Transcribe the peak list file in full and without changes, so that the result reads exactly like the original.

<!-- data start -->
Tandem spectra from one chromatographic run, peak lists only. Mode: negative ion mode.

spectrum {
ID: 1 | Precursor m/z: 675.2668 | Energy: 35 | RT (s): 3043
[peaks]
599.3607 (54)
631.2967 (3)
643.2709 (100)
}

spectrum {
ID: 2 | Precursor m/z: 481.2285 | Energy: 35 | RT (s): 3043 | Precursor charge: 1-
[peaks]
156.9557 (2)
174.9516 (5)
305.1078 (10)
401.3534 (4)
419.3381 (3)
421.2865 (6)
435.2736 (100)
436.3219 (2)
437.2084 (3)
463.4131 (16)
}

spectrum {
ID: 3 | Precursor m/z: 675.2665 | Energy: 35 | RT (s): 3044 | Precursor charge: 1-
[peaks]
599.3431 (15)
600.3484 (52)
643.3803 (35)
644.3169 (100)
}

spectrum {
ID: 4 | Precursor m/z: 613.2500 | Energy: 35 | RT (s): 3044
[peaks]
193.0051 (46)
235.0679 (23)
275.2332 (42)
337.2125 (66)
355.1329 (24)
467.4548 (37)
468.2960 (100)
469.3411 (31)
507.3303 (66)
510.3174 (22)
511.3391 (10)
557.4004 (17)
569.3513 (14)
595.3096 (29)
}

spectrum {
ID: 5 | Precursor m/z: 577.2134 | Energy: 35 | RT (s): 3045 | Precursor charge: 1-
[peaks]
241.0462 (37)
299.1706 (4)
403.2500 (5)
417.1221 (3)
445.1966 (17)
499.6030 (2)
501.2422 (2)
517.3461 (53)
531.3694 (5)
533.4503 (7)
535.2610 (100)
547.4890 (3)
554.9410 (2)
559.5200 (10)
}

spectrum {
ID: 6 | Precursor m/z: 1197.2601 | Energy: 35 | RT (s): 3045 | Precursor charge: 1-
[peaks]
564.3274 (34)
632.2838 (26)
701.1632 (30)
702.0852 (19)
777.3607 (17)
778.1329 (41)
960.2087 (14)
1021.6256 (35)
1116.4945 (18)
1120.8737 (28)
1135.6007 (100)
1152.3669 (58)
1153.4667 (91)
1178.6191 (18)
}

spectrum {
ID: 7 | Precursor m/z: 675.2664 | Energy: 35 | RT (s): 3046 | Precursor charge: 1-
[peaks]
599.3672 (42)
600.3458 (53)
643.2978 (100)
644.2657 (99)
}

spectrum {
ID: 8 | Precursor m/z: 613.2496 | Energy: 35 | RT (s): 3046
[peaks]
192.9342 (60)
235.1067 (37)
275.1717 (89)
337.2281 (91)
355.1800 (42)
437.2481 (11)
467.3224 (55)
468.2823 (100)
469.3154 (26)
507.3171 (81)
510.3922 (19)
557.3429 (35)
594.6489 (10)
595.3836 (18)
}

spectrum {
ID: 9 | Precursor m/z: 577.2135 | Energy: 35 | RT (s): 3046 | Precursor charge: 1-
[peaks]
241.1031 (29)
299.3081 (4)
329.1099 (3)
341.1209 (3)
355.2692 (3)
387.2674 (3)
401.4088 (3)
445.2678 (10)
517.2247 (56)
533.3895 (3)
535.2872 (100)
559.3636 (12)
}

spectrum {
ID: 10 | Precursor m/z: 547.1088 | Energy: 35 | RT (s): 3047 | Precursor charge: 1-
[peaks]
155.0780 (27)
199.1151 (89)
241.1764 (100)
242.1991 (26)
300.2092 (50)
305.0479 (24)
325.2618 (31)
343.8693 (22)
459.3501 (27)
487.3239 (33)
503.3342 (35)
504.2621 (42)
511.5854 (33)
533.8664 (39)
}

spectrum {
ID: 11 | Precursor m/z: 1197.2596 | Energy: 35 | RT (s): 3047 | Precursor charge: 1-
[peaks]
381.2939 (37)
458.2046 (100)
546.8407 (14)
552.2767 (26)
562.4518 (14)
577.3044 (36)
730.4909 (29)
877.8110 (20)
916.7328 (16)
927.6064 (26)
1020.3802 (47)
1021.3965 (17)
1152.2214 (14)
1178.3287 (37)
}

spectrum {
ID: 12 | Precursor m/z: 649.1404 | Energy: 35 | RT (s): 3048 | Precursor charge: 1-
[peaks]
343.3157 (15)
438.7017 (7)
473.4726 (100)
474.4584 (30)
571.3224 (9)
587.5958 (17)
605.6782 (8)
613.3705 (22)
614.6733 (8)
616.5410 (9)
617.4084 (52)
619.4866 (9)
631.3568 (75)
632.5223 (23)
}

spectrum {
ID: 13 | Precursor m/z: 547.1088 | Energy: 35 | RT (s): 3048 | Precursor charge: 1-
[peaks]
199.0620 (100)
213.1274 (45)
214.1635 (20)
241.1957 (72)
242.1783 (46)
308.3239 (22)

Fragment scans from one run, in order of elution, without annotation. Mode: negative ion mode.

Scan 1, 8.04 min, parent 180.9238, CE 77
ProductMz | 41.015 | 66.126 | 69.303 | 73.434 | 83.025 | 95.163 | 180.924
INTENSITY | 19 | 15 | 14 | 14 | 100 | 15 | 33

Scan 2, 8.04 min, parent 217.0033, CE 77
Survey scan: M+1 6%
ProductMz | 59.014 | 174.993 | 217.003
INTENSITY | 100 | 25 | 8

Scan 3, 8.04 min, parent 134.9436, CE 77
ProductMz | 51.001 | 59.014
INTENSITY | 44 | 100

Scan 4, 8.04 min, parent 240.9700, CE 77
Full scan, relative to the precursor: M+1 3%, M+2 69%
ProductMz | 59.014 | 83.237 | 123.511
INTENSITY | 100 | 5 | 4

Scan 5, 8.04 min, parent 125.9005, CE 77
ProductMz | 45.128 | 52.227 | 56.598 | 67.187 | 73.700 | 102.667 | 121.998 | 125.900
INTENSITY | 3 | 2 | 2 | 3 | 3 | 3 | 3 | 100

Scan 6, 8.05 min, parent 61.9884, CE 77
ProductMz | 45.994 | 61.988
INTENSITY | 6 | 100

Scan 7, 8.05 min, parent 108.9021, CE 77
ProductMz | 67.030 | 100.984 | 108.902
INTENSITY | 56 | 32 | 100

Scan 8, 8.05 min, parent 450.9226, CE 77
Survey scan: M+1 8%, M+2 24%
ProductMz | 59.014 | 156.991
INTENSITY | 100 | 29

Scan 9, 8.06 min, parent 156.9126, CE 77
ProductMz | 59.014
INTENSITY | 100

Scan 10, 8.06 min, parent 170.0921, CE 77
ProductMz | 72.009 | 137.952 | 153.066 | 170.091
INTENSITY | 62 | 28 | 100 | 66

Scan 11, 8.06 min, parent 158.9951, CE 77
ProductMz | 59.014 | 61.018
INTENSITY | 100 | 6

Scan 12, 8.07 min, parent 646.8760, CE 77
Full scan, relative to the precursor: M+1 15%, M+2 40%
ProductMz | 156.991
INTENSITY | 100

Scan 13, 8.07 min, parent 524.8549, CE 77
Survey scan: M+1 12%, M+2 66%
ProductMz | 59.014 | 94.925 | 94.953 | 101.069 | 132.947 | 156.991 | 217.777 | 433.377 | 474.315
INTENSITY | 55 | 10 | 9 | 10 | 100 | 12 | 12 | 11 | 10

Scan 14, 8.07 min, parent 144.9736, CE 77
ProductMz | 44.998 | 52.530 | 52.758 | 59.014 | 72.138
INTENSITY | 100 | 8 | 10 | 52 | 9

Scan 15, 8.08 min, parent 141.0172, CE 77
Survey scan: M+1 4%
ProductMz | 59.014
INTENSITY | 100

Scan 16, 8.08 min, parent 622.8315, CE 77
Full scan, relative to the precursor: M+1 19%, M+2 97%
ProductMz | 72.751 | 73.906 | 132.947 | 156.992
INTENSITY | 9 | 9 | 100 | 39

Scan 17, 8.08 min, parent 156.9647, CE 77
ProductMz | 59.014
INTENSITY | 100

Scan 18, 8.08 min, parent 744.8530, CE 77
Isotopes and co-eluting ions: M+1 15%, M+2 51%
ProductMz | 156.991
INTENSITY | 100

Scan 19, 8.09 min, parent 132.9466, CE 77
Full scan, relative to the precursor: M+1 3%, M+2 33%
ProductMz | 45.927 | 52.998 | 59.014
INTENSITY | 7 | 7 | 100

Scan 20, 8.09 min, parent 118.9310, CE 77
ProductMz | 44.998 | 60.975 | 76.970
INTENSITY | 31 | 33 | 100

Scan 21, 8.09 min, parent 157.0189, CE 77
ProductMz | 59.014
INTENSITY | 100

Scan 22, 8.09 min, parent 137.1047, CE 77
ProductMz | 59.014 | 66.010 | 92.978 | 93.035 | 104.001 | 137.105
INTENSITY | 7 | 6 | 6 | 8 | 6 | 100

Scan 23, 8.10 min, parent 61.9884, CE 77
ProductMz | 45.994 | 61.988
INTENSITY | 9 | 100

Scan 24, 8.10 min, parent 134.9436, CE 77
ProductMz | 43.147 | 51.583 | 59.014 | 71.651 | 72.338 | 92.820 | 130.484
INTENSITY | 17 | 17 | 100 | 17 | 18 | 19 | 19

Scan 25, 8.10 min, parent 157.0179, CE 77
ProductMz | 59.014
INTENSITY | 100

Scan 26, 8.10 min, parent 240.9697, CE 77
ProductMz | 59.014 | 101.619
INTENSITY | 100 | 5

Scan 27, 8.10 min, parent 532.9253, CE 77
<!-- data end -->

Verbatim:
Tandem spectra from one chromatographic run, peak lists only. Mode: negative ion mode.

spectrum {
ID: 1 | Precursor m/z: 675.2668 | Energy: 35 | RT (s): 3043
[peaks]
599.3607 (54)
631.2967 (3)
643.2709 (100)
}

spectrum {
ID: 2 | Precursor m/z: 481.2285 | Energy: 35 | RT (s): 3043 | Precursor charge: 1-
[peaks]
156.9557 (2)
174.9516 (5)
305.1078 (10)
401.3534 (4)
419.3381 (3)
421.2865 (6)
435.2736 (100)
436.3219 (2)
437.2084 (3)
463.4131 (16)
}

spectrum {
ID: 3 | Precursor m/z: 675.2665 | Energy: 35 | RT (s): 3044 | Precursor charge: 1-
[peaks]
599.3431 (15)
600.3484 (52)
643.3803 (35)
644.3169 (100)
}

spectrum {
ID: 4 | Precursor m/z: 613.2500 | Energy: 35 | RT (s): 3044
[peaks]
193.0051 (46)
235.0679 (23)
275.2332 (42)
337.2125 (66)
355.1329 (24)
467.4548 (37)
468.2960 (100)
469.3411 (31)
507.3303 (66)
510.3174 (22)
511.3391 (10)
557.4004 (17)
569.3513 (14)
595.3096 (29)
}

spectrum {
ID: 5 | Precursor m/z: 577.2134 | Energy: 35 | RT (s): 3045 | Precursor charge: 1-
[peaks]
241.0462 (37)
299.1706 (4)
403.2500 (5)
417.1221 (3)
445.1966 (17)
499.6030 (2)
501.2422 (2)
517.3461 (53)
531.3694 (5)
533.4503 (7)
535.2610 (100)
547.4890 (3)
554.9410 (2)
559.5200 (10)
}

spectrum {
ID: 6 | Precursor m/z: 1197.2601 | Energy: 35 | RT (s): 3045 | Precursor charge: 1-
[peaks]
564.3274 (34)
632.2838 (26)
701.1632 (30)
702.0852 (19)
777.3607 (17)
778.1329 (41)
960.2087 (14)
1021.6256 (35)
1116.4945 (18)
1120.8737 (28)
1135.6007 (100)
1152.3669 (58)
1153.4667 (91)
1178.6191 (18)
}

spectrum {
ID: 7 | Precursor m/z: 675.2664 | Energy: 35 | RT (s): 3046 | Precursor charge: 1-
[peaks]
599.3672 (42)
600.3458 (53)
643.2978 (100)
644.2657 (99)
}

spectrum {
ID: 8 | Precursor m/z: 613.2496 | Energy: 35 | RT (s): 3046
[peaks]
192.9342 (60)
235.1067 (37)
275.1717 (89)
337.2281 (91)
355.1800 (42)
437.2481 (11)
467.3224 (55)
468.2823 (100)
469.3154 (26)
507.3171 (81)
510.3922 (19)
557.3429 (35)
594.6489 (10)
595.3836 (18)
}

spectrum {
ID: 9 | Precursor m/z: 577.2135 | Energy: 35 | RT (s): 3046 | Precursor charge: 1-
[peaks]
241.1031 (29)
299.3081 (4)
329.1099 (3)
341.1209 (3)
355.2692 (3)
387.2674 (3)
401.4088 (3)
445.2678 (10)
517.2247 (56)
533.3895 (3)
535.2872 (100)
559.3636 (12)
}

spectrum {
ID: 10 | Precursor m/z: 547.1088 | Energy: 35 | RT (s): 3047 | Precursor charge: 1-
[peaks]
155.0780 (27)
199.1151 (89)
241.1764 (100)
242.1991 (26)
300.2092 (50)
305.0479 (24)
325.2618 (31)
343.8693 (22)
459.3501 (27)
487.3239 (33)
503.3342 (35)
504.2621 (42)
511.5854 (33)
533.8664 (39)
}

spectrum {
ID: 11 | Precursor m/z: 1197.2596 | Energy: 35 | RT (s): 3047 | Precursor charge: 1-
[peaks]
381.2939 (37)
458.2046 (100)
546.8407 (14)
552.2767 (26)
562.4518 (14)
577.3044 (36)
730.4909 (29)
877.8110 (20)
916.7328 (16)
927.6064 (26)
1020.3802 (47)
1021.3965 (17)
1152.2214 (14)
1178.3287 (37)
}

spectrum {
ID: 12 | Precursor m/z: 649.1404 | Energy: 35 | RT (s): 3048 | Precursor charge: 1-
[peaks]
343.3157 (15)
438.7017 (7)
473.4726 (100)
474.4584 (30)
571.3224 (9)
587.5958 (17)
605.6782 (8)
613.3705 (22)
614.6733 (8)
616.5410 (9)
617.4084 (52)
619.4866 (9)
631.3568 (75)
632.5223 (23)
}

spectrum {
ID: 13 | Precursor m/z: 547.1088 | Energy: 35 | RT (s): 3048 | Precursor charge: 1-
[peaks]
199.0620 (100)
213.1274 (45)
214.1635 (20)
241.1957 (72)
242.1783 (46)
308.3239 (22)

Fragment scans from one run, in order of elution, without annotation. Mode: negative ion mode.

Scan 1, 8.04 min, parent 180.9238, CE 77
ProductMz | 41.015 | 66.126 | 69.303 | 73.434 | 83.025 | 95.163 | 180.924
INTENSITY | 19 | 15 | 14 | 14 | 100 | 15 | 33

Scan 2, 8.04 min, parent 217.0033, CE 77
Survey scan: M+1 6%
ProductMz | 59.014 | 174.993 | 217.003
INTENSITY | 100 | 25 | 8

Scan 3, 8.04 min, parent 134.9436, CE 77
ProductMz | 51.001 | 59.014
INTENSITY | 44 | 100

Scan 4, 8.04 min, parent 240.9700, CE 77
Full scan, relative to the precursor: M+1 3%, M+2 69%
ProductMz | 59.014 | 83.237 | 123.511
INTENSITY | 100 | 5 | 4

Scan 5, 8.04 min, parent 125.9005, CE 77
ProductMz | 45.128 | 52.227 | 56.598 | 67.187 | 73.700 | 102.667 | 121.998 | 125.900
INTENSITY | 3 | 2 | 2 | 3 | 3 | 3 | 3 | 100

Scan 6, 8.05 min, parent 61.9884, CE 77
ProductMz | 45.994 | 61.988
INTENSITY | 6 | 100

Scan 7, 8.05 min, parent 108.9021, CE 77
ProductMz | 67.030 | 100.984 | 108.902
INTENSITY | 56 | 32 | 100

Scan 8, 8.05 min, parent 450.9226, CE 77
Survey scan: M+1 8%, M+2 24%
ProductMz | 59.014 | 156.991
INTENSITY | 100 | 29

Scan 9, 8.06 min, parent 156.9126, CE 77
ProductMz | 59.014
INTENSITY | 100

Scan 10, 8.06 min, parent 170.0921, CE 77
ProductMz | 72.009 | 137.952 | 153.066 | 170.091
INTENSITY | 62 | 28 | 100 | 66

Scan 11, 8.06 min, parent 158.9951, CE 77
ProductMz | 59.014 | 61.018
INTENSITY | 100 | 6

Scan 12, 8.07 min, parent 646.8760, CE 77
Full scan, relative to the precursor: M+1 15%, M+2 40%
ProductMz | 156.991
INTENSITY | 100

Scan 13, 8.07 min, parent 524.8549, CE 77
Survey scan: M+1 12%, M+2 66%
ProductMz | 59.014 | 94.925 | 94.953 | 101.069 | 132.947 | 156.991 | 217.777 | 433.377 | 474.315
INTENSITY | 55 | 10 | 9 | 10 | 100 | 12 | 12 | 11 | 10

Scan 14, 8.07 min, parent 144.9736, CE 77
ProductMz | 44.998 | 52.530 | 52.758 | 59.014 | 72.138
INTENSITY | 100 | 8 | 10 | 52 | 9

Scan 15, 8.08 min, parent 141.0172, CE 77
Survey scan: M+1 4%
ProductMz | 59.014
INTENSITY | 100

Scan 16, 8.08 min, parent 622.8315, CE 77
Full scan, relative to the precursor: M+1 19%, M+2 97%
ProductMz | 72.751 | 73.906 | 132.947 | 156.992
INTENSITY | 9 | 9 | 100 | 39

Scan 17, 8.08 min, parent 156.9647, CE 77
ProductMz | 59.014
INTENSITY | 100

Scan 18, 8.08 min, parent 744.8530, CE 77
Isotopes and co-eluting ions: M+1 15%, M+2 51%
ProductMz | 156.991
INTENSITY | 100

Scan 19, 8.09 min, parent 132.9466, CE 77
Full scan, relative to the precursor: M+1 3%, M+2 33%
ProductMz | 45.927 | 52.998 | 59.014
INTENSITY | 7 | 7 | 100

Scan 20, 8.09 min, parent 118.9310, CE 77
ProductMz | 44.998 | 60.975 | 76.970
INTENSITY | 31 | 33 | 100

Scan 21, 8.09 min, parent 157.0189, CE 77
ProductMz | 59.014
INTENSITY | 100

Scan 22, 8.09 min, parent 137.1047, CE 77
ProductMz | 59.014 | 66.010 | 92.978 | 93.035 | 104.001 | 137.105
INTENSITY | 7 | 6 | 6 | 8 | 6 | 100

Scan 23, 8.10 min, parent 61.9884, CE 77
ProductMz | 45.994 | 61.988
INTENSITY | 9 | 100

Scan 24, 8.10 min, parent 134.9436, CE 77
ProductMz | 43.147 | 51.583 | 59.014 | 71.651 | 72.338 | 92.820 | 130.484
INTENSITY | 17 | 17 | 100 | 17 | 18 | 19 | 19

Scan 25, 8.10 min, parent 157.0179, CE 77
ProductMz | 59.014
INTENSITY | 100

Scan 26, 8.10 min, parent 240.9697, CE 77
ProductMz | 59.014 | 101.619
INTENSITY | 100 | 5

Scan 27, 8.10 min, parent 532.9253, CE 77